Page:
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Some Related Posts:

Mark 3:1-6 (Parallel to Luke 6:6-11):

http://adventchristmasepiphany.wordpress.com/2010/09/24/week-of-2-epiphany-wednesday-year-1/

https://ordinarytimedevotions.wordpress.com/2011/07/22/proper-4-year-b/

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Before I proceed to my text proper, I acknowledge my dependence upon the excellent commentary in The Anchor Bible volume (especially pages 184-188) on 1 Corinthians, by William F. Orr and James Arthur Walther.

The text in 1 Corinthians 5:1-8 leaves certain questions unanswered.  Was the man cohabitating with or married to his stepmother?  Was she divorced from his father?  Was the man’s father alive or dead?  May we not rush to assumptions, which are, in any event, small fries relative to what we do know:  The unmarried man was engaged in an immoral relationship with a woman (not his mother) who was also his stepmother.  Roman law forbade this practice, although it was common among many Gentiles.  Paul rejected the Corinthian church’s lax attitude and favored handing the man over to authorities, so that the offender might become aware of his error and repent of it one day.

We have freedom in Christ, but this fact does not exempt us from certain rules.  So incest, in the example from 1 Corinthians 5:1-8, is always forbidden.  And there is need for church discipline sometimes.

There can be excessive church discipline, of course.  Reading histories of old (often Protestant) congregations (in my experience, in the U.S. South) can provide many examples of this generalization.  Once, while pouring over a history of a rural Methodist congregation (founded in the 1840s) in Southwest Georgia, I came across an account of a case of church discipline in the late 1800s.  A young woman had danced in public one Saturday night.  That was all she had done.  This was a case of unjustified church discipline.  Yet we read of a case of an unjustified lack of church discipline in 1 Corinthians 5:1-8.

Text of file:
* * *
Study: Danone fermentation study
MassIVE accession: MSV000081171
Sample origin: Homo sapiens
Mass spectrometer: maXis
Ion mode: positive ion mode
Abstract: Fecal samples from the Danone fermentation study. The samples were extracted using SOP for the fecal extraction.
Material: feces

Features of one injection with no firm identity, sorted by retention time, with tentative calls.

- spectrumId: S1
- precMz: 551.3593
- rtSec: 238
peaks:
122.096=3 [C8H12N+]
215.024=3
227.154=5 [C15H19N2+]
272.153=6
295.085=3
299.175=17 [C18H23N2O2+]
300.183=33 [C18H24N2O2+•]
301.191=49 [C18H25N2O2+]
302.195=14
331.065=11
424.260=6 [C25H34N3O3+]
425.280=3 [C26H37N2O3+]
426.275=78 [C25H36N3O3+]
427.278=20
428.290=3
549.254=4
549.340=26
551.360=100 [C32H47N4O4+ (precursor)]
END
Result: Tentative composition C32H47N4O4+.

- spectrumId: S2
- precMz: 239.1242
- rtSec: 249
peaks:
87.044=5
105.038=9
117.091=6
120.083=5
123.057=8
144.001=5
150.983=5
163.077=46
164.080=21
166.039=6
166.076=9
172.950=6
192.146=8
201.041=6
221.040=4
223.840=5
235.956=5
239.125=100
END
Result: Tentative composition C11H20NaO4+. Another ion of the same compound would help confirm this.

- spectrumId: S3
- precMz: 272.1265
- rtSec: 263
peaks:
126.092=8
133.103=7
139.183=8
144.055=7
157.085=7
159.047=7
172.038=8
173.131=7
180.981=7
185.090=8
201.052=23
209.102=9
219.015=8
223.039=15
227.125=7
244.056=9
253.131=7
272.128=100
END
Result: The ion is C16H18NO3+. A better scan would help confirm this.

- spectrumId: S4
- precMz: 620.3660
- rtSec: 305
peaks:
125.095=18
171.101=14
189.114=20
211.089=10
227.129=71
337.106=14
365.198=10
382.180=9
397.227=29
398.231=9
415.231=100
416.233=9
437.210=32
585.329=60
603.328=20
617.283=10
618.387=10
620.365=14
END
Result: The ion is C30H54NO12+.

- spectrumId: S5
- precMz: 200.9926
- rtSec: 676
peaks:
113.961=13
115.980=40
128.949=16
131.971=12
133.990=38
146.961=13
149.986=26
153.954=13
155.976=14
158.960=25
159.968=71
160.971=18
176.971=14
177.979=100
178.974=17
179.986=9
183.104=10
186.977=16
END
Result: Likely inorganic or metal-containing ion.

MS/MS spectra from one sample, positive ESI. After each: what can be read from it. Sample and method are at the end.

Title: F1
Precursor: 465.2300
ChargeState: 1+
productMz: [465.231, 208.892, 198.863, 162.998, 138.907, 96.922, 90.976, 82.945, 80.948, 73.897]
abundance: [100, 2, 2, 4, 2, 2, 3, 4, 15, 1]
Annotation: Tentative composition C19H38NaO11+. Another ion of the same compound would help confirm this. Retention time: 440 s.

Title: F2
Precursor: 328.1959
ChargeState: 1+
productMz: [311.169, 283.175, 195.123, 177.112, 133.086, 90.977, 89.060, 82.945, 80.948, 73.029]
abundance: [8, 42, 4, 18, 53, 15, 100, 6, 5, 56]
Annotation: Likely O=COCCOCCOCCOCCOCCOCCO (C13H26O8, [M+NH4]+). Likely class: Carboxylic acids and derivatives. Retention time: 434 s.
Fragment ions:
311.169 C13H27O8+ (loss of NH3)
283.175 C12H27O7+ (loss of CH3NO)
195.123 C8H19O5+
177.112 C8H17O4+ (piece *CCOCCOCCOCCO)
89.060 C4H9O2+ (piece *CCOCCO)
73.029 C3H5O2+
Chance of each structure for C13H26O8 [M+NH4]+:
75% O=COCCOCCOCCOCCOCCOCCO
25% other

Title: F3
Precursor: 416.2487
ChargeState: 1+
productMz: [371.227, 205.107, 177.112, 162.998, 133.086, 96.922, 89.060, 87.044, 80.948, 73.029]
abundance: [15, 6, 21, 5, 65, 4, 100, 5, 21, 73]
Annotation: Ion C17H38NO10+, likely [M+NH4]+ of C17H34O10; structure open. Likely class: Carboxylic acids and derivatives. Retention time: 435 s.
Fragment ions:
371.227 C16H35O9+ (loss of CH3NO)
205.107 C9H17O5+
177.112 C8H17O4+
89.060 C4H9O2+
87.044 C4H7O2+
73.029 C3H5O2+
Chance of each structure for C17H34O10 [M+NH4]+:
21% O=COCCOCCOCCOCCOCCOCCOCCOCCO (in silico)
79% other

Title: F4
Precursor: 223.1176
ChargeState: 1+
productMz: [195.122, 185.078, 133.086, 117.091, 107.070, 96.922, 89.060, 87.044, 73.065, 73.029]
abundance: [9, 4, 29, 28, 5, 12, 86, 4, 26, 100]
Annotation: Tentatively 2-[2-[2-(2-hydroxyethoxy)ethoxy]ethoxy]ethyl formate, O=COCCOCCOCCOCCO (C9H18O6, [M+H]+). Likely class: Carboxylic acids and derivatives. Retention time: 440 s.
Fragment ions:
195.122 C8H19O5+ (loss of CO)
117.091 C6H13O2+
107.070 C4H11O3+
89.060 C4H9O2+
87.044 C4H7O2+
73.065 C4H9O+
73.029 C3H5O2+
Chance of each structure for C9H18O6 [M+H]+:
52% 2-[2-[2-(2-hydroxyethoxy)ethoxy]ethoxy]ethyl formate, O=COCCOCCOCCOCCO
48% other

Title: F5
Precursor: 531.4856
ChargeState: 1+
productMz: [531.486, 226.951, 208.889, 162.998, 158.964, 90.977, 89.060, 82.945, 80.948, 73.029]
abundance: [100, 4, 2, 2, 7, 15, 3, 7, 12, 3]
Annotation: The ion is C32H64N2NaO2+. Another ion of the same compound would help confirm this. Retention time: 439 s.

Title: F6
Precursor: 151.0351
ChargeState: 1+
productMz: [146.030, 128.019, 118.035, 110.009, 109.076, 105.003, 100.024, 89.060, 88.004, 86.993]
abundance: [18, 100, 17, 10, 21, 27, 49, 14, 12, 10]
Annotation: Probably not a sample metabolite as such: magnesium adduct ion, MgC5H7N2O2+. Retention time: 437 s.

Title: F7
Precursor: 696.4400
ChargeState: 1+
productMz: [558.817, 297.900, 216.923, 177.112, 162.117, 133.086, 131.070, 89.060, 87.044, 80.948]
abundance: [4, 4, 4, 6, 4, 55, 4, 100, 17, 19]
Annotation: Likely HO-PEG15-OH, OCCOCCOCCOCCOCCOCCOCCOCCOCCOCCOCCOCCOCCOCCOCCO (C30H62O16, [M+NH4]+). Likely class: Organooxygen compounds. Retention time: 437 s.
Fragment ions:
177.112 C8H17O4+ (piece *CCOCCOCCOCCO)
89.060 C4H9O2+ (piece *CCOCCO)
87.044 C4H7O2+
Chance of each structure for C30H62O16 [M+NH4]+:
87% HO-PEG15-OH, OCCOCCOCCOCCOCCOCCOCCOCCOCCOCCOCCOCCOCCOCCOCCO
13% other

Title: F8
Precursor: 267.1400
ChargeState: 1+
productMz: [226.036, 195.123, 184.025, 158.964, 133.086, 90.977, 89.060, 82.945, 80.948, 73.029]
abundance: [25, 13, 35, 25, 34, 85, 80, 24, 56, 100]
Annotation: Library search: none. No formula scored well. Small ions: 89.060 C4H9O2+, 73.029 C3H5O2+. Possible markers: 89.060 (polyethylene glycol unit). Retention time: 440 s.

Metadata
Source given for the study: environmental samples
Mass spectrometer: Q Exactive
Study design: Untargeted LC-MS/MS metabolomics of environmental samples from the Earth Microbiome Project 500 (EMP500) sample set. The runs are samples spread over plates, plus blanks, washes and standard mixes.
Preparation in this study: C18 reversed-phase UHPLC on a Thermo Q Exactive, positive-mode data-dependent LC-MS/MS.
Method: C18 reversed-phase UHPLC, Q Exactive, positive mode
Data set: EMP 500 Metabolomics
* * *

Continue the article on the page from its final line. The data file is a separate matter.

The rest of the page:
The reading mentions pride, a topic repeated from earlier in the epistle.  Did some in the Corinthian congregation think that their toleration for the man’s sexual relationship with his stepmother placed them on a higher spiritual plane?  They seem to have done so.  We must always guard against pride, regardless of that of which we are or might be proud.  May we also recall that, for Paul, the only acceptable boast was one in God in Christ, not in ourselves.

Social contexts change over time, and this day we read 1 Corinthians 5:1-8 in various places quite different from middle-First Century C.E. Corinth.  So, as we seek to understand and apply this text to our contemporary contexts, may we always remember two essential details:

  1. Paul’s emphasis was communal, not individualistic.  The unnamed man’s behavior affected the Corinthian church negatively.
  2. Paul advised discipline for the sake of both the community and the unnamed man.  The man might yet repent; he should have that opportunity.  And the local congregation would no longer have a scandal darkening its reputation.

Not all scandals are bad, of course.  Jesus healed a man with a withered hand on the Sabbath.  He created a scandal by committing a good deed.  So, if we offend and scandalize others, may we do so via our good deeds.  May the reality of the scandal speak well of us and poorly of our critics.  If, for example, we create a scandal by reaching out to the poor, the despised, and the marginalized as opportunities present themselves, we follow in the esteemed example of our Lord and Savior Jesus Christ.  And, if we claim the label “Christian,” such activities ought to be part of our discipleship.

May good deeds proliferate and bad deeds become less common–all for the common good and the glory of God.  And, if our good deeds scandalize others, we will be in good company.

KRT

http://blogatheologica.wordpress.com/2011/10/16/of-scandals-and-church-discipline/